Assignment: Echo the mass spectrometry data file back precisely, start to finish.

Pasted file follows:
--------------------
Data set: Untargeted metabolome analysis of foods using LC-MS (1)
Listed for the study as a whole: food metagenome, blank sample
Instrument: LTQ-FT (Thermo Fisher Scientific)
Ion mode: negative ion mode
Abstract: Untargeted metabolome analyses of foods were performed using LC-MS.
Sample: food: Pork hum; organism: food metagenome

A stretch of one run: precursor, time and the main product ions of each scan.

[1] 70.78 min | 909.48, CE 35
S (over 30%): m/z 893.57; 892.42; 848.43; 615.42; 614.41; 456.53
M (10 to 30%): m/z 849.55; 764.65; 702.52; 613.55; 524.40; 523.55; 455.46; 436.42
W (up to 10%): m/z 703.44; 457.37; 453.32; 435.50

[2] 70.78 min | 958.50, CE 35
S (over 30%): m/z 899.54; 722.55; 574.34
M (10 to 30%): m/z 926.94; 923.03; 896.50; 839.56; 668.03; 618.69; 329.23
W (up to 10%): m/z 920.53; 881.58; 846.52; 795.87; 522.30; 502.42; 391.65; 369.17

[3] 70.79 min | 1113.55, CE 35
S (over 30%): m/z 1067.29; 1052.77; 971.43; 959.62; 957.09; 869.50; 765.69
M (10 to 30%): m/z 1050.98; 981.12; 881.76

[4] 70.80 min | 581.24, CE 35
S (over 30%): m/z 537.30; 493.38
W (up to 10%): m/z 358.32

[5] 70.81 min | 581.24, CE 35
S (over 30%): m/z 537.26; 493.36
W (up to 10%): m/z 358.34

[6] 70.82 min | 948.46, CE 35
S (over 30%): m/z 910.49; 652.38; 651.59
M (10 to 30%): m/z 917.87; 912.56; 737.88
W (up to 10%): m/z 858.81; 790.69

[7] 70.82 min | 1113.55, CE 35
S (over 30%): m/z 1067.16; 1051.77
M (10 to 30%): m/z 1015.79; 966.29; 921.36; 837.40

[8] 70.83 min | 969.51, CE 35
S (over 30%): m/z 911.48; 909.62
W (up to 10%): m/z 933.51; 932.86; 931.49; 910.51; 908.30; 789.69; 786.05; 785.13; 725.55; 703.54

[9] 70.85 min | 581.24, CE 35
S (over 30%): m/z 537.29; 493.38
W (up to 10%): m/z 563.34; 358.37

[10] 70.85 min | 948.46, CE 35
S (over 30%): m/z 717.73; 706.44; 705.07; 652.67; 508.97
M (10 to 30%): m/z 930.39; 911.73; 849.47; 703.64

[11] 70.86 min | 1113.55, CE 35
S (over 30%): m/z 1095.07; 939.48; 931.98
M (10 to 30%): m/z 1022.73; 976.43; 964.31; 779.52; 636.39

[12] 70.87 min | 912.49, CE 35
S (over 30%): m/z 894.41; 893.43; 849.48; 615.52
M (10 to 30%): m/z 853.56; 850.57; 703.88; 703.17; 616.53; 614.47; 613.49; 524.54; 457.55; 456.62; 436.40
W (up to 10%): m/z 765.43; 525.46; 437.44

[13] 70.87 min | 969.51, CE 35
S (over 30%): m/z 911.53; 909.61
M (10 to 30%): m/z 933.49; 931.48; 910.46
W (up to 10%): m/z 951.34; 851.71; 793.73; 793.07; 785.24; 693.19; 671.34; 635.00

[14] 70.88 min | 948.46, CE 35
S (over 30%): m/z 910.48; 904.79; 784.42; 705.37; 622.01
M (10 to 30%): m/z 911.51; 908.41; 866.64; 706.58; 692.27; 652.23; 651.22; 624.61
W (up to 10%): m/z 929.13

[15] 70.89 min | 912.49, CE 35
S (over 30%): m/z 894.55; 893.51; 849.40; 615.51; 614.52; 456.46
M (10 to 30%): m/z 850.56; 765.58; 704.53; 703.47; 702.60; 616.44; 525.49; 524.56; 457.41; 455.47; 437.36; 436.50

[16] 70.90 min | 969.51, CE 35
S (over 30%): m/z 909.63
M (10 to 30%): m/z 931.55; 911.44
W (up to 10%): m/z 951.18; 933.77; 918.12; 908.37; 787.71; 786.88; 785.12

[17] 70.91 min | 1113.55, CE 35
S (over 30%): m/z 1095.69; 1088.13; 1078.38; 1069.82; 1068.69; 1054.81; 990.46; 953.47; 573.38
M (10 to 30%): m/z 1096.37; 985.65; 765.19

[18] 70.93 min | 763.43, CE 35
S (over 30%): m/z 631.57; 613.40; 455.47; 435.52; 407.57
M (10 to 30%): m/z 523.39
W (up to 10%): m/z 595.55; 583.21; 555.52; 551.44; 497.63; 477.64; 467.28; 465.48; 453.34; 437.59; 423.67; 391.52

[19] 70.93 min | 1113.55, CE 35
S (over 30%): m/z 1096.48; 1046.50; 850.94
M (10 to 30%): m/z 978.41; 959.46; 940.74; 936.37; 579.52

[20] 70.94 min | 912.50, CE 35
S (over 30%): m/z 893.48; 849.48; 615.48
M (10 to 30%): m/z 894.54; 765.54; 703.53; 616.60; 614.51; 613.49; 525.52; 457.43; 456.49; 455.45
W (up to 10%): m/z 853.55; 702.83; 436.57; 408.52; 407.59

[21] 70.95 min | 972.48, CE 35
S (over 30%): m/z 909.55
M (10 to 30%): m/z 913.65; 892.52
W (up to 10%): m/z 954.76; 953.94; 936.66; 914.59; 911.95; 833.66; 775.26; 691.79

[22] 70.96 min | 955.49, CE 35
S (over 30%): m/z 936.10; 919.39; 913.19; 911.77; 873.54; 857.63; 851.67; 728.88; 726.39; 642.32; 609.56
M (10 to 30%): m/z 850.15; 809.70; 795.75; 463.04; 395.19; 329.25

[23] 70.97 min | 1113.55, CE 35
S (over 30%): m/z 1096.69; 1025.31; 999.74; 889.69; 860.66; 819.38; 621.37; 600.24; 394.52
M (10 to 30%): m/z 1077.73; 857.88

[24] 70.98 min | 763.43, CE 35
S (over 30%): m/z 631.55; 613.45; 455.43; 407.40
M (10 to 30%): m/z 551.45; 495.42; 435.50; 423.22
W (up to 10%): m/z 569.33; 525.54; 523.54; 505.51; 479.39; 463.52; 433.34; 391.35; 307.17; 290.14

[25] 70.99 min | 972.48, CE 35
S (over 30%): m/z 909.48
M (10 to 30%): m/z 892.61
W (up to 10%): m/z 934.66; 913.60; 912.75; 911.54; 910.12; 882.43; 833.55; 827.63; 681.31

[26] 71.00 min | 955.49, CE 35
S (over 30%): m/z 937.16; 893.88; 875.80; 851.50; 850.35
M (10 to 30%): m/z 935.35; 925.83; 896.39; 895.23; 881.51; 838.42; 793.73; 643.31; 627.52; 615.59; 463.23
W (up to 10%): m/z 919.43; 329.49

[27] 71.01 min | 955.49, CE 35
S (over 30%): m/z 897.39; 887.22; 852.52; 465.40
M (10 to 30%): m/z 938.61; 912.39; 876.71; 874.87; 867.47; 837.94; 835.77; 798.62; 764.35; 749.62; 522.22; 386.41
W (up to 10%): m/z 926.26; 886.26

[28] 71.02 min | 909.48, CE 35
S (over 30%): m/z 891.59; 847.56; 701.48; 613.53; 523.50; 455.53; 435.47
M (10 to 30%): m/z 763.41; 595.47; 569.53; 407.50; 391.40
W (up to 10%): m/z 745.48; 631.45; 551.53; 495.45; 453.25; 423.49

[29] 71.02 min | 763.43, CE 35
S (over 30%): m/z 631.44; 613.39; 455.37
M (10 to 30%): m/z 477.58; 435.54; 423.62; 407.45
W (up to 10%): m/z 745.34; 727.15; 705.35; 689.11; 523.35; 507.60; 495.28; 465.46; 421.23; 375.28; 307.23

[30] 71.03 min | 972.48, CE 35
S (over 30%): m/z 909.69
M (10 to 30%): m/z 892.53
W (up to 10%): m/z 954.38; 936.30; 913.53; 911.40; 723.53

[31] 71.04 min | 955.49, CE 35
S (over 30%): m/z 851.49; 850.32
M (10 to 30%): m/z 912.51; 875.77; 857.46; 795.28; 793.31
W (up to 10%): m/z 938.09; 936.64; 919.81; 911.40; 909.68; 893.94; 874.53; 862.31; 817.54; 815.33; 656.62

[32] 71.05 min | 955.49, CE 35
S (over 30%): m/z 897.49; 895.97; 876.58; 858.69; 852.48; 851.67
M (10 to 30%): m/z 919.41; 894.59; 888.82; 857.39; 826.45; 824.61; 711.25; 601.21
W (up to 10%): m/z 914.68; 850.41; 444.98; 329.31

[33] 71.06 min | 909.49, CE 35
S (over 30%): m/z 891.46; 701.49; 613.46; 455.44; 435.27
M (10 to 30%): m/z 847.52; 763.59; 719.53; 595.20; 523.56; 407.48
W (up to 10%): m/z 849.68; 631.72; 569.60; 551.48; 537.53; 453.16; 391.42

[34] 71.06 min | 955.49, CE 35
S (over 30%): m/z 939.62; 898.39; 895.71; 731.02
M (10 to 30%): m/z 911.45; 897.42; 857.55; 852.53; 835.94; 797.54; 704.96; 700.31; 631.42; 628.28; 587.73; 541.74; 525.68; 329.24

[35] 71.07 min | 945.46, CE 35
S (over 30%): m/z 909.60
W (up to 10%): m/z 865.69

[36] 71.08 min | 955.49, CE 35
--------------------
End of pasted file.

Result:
Data set: Untargeted metabolome analysis of foods using LC-MS (1)
Listed for the study as a whole: food metagenome, blank sample
Instrument: LTQ-FT (Thermo Fisher Scientific)
Ion mode: negative ion mode
Abstract: Untargeted metabolome analyses of foods were performed using LC-MS.
Sample: food: Pork hum; organism: food metagenome

A stretch of one run: precursor, time and the main product ions of each scan.

[1] 70.78 min | 909.48, CE 35
S (over 30%): m/z 893.57; 892.42; 848.43; 615.42; 614.41; 456.53
M (10 to 30%): m/z 849.55; 764.65; 702.52; 613.55; 524.40; 523.55; 455.46; 436.42
W (up to 10%): m/z 703.44; 457.37; 453.32; 435.50

[2] 70.78 min | 958.50, CE 35
S (over 30%): m/z 899.54; 722.55; 574.34
M (10 to 30%): m/z 926.94; 923.03; 896.50; 839.56; 668.03; 618.69; 329.23
W (up to 10%): m/z 920.53; 881.58; 846.52; 795.87; 522.30; 502.42; 391.65; 369.17

[3] 70.79 min | 1113.55, CE 35
S (over 30%): m/z 1067.29; 1052.77; 971.43; 959.62; 957.09; 869.50; 765.69
M (10 to 30%): m/z 1050.98; 981.12; 881.76

[4] 70.80 min | 581.24, CE 35
S (over 30%): m/z 537.30; 493.38
W (up to 10%): m/z 358.32

[5] 70.81 min | 581.24, CE 35
S (over 30%): m/z 537.26; 493.36
W (up to 10%): m/z 358.34

[6] 70.82 min | 948.46, CE 35
S (over 30%): m/z 910.49; 652.38; 651.59
M (10 to 30%): m/z 917.87; 912.56; 737.88
W (up to 10%): m/z 858.81; 790.69

[7] 70.82 min | 1113.55, CE 35
S (over 30%): m/z 1067.16; 1051.77
M (10 to 30%): m/z 1015.79; 966.29; 921.36; 837.40

[8] 70.83 min | 969.51, CE 35
S (over 30%): m/z 911.48; 909.62
W (up to 10%): m/z 933.51; 932.86; 931.49; 910.51; 908.30; 789.69; 786.05; 785.13; 725.55; 703.54

[9] 70.85 min | 581.24, CE 35
S (over 30%): m/z 537.29; 493.38
W (up to 10%): m/z 563.34; 358.37

[10] 70.85 min | 948.46, CE 35
S (over 30%): m/z 717.73; 706.44; 705.07; 652.67; 508.97
M (10 to 30%): m/z 930.39; 911.73; 849.47; 703.64

[11] 70.86 min | 1113.55, CE 35
S (over 30%): m/z 1095.07; 939.48; 931.98
M (10 to 30%): m/z 1022.73; 976.43; 964.31; 779.52; 636.39

[12] 70.87 min | 912.49, CE 35
S (over 30%): m/z 894.41; 893.43; 849.48; 615.52
M (10 to 30%): m/z 853.56; 850.57; 703.88; 703.17; 616.53; 614.47; 613.49; 524.54; 457.55; 456.62; 436.40
W (up to 10%): m/z 765.43; 525.46; 437.44

[13] 70.87 min | 969.51, CE 35
S (over 30%): m/z 911.53; 909.61
M (10 to 30%): m/z 933.49; 931.48; 910.46
W (up to 10%): m/z 951.34; 851.71; 793.73; 793.07; 785.24; 693.19; 671.34; 635.00

[14] 70.88 min | 948.46, CE 35
S (over 30%): m/z 910.48; 904.79; 784.42; 705.37; 622.01
M (10 to 30%): m/z 911.51; 908.41; 866.64; 706.58; 692.27; 652.23; 651.22; 624.61
W (up to 10%): m/z 929.13

[15] 70.89 min | 912.49, CE 35
S (over 30%): m/z 894.55; 893.51; 849.40; 615.51; 614.52; 456.46
M (10 to 30%): m/z 850.56; 765.58; 704.53; 703.47; 702.60; 616.44; 525.49; 524.56; 457.41; 455.47; 437.36; 436.50

[16] 70.90 min | 969.51, CE 35
S (over 30%): m/z 909.63
M (10 to 30%): m/z 931.55; 911.44
W (up to 10%): m/z 951.18; 933.77; 918.12; 908.37; 787.71; 786.88; 785.12

[17] 70.91 min | 1113.55, CE 35
S (over 30%): m/z 1095.69; 1088.13; 1078.38; 1069.82; 1068.69; 1054.81; 990.46; 953.47; 573.38
M (10 to 30%): m/z 1096.37; 985.65; 765.19

[18] 70.93 min | 763.43, CE 35
S (over 30%): m/z 631.57; 613.40; 455.47; 435.52; 407.57
M (10 to 30%): m/z 523.39
W (up to 10%): m/z 595.55; 583.21; 555.52; 551.44; 497.63; 477.64; 467.28; 465.48; 453.34; 437.59; 423.67; 391.52

[19] 70.93 min | 1113.55, CE 35
S (over 30%): m/z 1096.48; 1046.50; 850.94
M (10 to 30%): m/z 978.41; 959.46; 940.74; 936.37; 579.52

[20] 70.94 min | 912.50, CE 35
S (over 30%): m/z 893.48; 849.48; 615.48
M (10 to 30%): m/z 894.54; 765.54; 703.53; 616.60; 614.51; 613.49; 525.52; 457.43; 456.49; 455.45
W (up to 10%): m/z 853.55; 702.83; 436.57; 408.52; 407.59

[21] 70.95 min | 972.48, CE 35
S (over 30%): m/z 909.55
M (10 to 30%): m/z 913.65; 892.52
W (up to 10%): m/z 954.76; 953.94; 936.66; 914.59; 911.95; 833.66; 775.26; 691.79

[22] 70.96 min | 955.49, CE 35
S (over 30%): m/z 936.10; 919.39; 913.19; 911.77; 873.54; 857.63; 851.67; 728.88; 726.39; 642.32; 609.56
M (10 to 30%): m/z 850.15; 809.70; 795.75; 463.04; 395.19; 329.25

[23] 70.97 min | 1113.55, CE 35
S (over 30%): m/z 1096.69; 1025.31; 999.74; 889.69; 860.66; 819.38; 621.37; 600.24; 394.52
M (10 to 30%): m/z 1077.73; 857.88

[24] 70.98 min | 763.43, CE 35
S (over 30%): m/z 631.55; 613.45; 455.43; 407.40
M (10 to 30%): m/z 551.45; 495.42; 435.50; 423.22
W (up to 10%): m/z 569.33; 525.54; 523.54; 505.51; 479.39; 463.52; 433.34; 391.35; 307.17; 290.14

[25] 70.99 min | 972.48, CE 35
S (over 30%): m/z 909.48
M (10 to 30%): m/z 892.61
W (up to 10%): m/z 934.66; 913.60; 912.75; 911.54; 910.12; 882.43; 833.55; 827.63; 681.31

[26] 71.00 min | 955.49, CE 35
S (over 30%): m/z 937.16; 893.88; 875.80; 851.50; 850.35
M (10 to 30%): m/z 935.35; 925.83; 896.39; 895.23; 881.51; 838.42; 793.73; 643.31; 627.52; 615.59; 463.23
W (up to 10%): m/z 919.43; 329.49

[27] 71.01 min | 955.49, CE 35
S (over 30%): m/z 897.39; 887.22; 852.52; 465.40
M (10 to 30%): m/z 938.61; 912.39; 876.71; 874.87; 867.47; 837.94; 835.77; 798.62; 764.35; 749.62; 522.22; 386.41
W (up to 10%): m/z 926.26; 886.26

[28] 71.02 min | 909.48, CE 35
S (over 30%): m/z 891.59; 847.56; 701.48; 613.53; 523.50; 455.53; 435.47
M (10 to 30%): m/z 763.41; 595.47; 569.53; 407.50; 391.40
W (up to 10%): m/z 745.48; 631.45; 551.53; 495.45; 453.25; 423.49

[29] 71.02 min | 763.43, CE 35
S (over 30%): m/z 631.44; 613.39; 455.37
M (10 to 30%): m/z 477.58; 435.54; 423.62; 407.45
W (up to 10%): m/z 745.34; 727.15; 705.35; 689.11; 523.35; 507.60; 495.28; 465.46; 421.23; 375.28; 307.23

[30] 71.03 min | 972.48, CE 35
S (over 30%): m/z 909.69
M (10 to 30%): m/z 892.53
W (up to 10%): m/z 954.38; 936.30; 913.53; 911.40; 723.53

[31] 71.04 min | 955.49, CE 35
S (over 30%): m/z 851.49; 850.32
M (10 to 30%): m/z 912.51; 875.77; 857.46; 795.28; 793.31
W (up to 10%): m/z 938.09; 936.64; 919.81; 911.40; 909.68; 893.94; 874.53; 862.31; 817.54; 815.33; 656.62

[32] 71.05 min | 955.49, CE 35
S (over 30%): m/z 897.49; 895.97; 876.58; 858.69; 852.48; 851.67
M (10 to 30%): m/z 919.41; 894.59; 888.82; 857.39; 826.45; 824.61; 711.25; 601.21
W (up to 10%): m/z 914.68; 850.41; 444.98; 329.31

[33] 71.06 min | 909.49, CE 35
S (over 30%): m/z 891.46; 701.49; 613.46; 455.44; 435.27
M (10 to 30%): m/z 847.52; 763.59; 719.53; 595.20; 523.56; 407.48
W (up to 10%): m/z 849.68; 631.72; 569.60; 551.48; 537.53; 453.16; 391.42

[34] 71.06 min | 955.49, CE 35
S (over 30%): m/z 939.62; 898.39; 895.71; 731.02
M (10 to 30%): m/z 911.45; 897.42; 857.55; 852.53; 835.94; 797.54; 704.96; 700.31; 631.42; 628.28; 587.73; 541.74; 525.68; 329.24

[35] 71.07 min | 945.46, CE 35
S (over 30%): m/z 909.60
W (up to 10%): m/z 865.69

[36] 71.08 min | 955.49, CE 35